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Posts Tagged ‘ACRA’

Hyflux: Sue those with money

In Accounting, Corporate governance on 16/04/2019 at 10:47 am

This means going after the directors and mgrs (Remember MD Oliver Lum has a Dalvey Rd house and her motorcycles), the auditors, and the valuers of Tuaspring.

I was inspired to suggest this after reading the very droll Mr Lombard

Get claws in to auditors

A probe into Grant Thornton’s audit of collapsed contractor Interserve suggests a scandalous anomaly, and a possible deterrent. Advisers to the company were paid more in fees than its market value before administration. It happened at Carillion and Patisserie Valerie, too. If fees could be clawed back in the event of shareholders being wiped out, it might improve the quality of both audits and advice.

Here’s why the directors, mgrs and auditors could be liable:

So in the light of the loss in 2017, it’s reasonable to ask why the book value of Tuaspring was not looked at again before the auditors blessed the 2017 accounts in March 2018,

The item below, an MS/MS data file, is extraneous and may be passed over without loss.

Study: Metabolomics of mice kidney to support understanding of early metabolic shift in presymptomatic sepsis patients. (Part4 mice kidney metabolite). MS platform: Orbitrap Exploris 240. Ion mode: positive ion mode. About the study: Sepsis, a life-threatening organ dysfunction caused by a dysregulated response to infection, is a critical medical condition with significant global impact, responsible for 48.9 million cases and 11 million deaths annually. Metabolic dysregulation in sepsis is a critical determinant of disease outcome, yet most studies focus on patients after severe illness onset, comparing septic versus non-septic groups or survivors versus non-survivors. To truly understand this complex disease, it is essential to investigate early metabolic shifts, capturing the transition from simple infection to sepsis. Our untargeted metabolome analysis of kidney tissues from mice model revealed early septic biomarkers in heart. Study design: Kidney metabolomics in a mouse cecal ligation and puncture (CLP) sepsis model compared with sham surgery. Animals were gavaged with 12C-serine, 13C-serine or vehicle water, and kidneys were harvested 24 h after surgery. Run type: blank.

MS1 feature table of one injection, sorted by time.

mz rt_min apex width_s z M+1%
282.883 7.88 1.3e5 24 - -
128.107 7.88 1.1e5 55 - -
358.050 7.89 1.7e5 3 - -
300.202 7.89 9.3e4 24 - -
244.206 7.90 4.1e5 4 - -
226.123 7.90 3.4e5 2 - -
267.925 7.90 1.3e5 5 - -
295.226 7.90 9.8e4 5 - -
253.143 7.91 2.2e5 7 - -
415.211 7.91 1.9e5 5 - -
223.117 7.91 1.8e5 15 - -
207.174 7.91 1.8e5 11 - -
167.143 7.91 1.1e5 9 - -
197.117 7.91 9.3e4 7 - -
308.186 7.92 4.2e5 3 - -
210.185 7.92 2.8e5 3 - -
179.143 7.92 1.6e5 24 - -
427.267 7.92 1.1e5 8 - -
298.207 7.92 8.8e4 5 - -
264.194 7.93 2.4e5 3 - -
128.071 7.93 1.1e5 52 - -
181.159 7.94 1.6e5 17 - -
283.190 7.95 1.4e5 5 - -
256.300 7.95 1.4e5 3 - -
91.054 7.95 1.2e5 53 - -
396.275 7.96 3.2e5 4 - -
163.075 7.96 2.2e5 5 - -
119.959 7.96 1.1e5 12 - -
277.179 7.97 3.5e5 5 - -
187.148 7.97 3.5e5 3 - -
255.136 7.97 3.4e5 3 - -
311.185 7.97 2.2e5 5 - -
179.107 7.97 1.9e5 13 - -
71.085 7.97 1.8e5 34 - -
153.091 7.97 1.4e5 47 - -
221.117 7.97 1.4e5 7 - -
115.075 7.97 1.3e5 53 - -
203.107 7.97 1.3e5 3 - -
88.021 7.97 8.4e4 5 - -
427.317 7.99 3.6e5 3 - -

Hyflux directors, mgt & auditors kooning from 2016 onwards?

Here’s why the valuers are worth shaking down.

When Hyflux was first awarded the Tuaspring project in 2011, based on the financial model which modeled the cashflow projections from the project, the power plant was expected to generate profits from day one. This financial model was audited by an external financial model auditor and furnished to the offtaker. In 2013 when Tuaspring was able to secure a non-recourse project financing loan, the lender commissioned an independent market study of the project which arrived at similar conclusions supporting the book value of approximately SGD1.4 billion.

Hyflux fiasco shows why “book value” is BS

But

“This valuation [Done in 2018 which showed that the book value was BS: my comment]  is based on the most recent market study conducted by K4K Training & Advisory SL, the same consultant who did a similar market study in 2016 (which supported the valuation then). The view taken in this most recent market study is significantly different from that in 2016 due to . . . the losses in the electricity market in the recent years and the projected lower spark spreads for the remaining concession period.”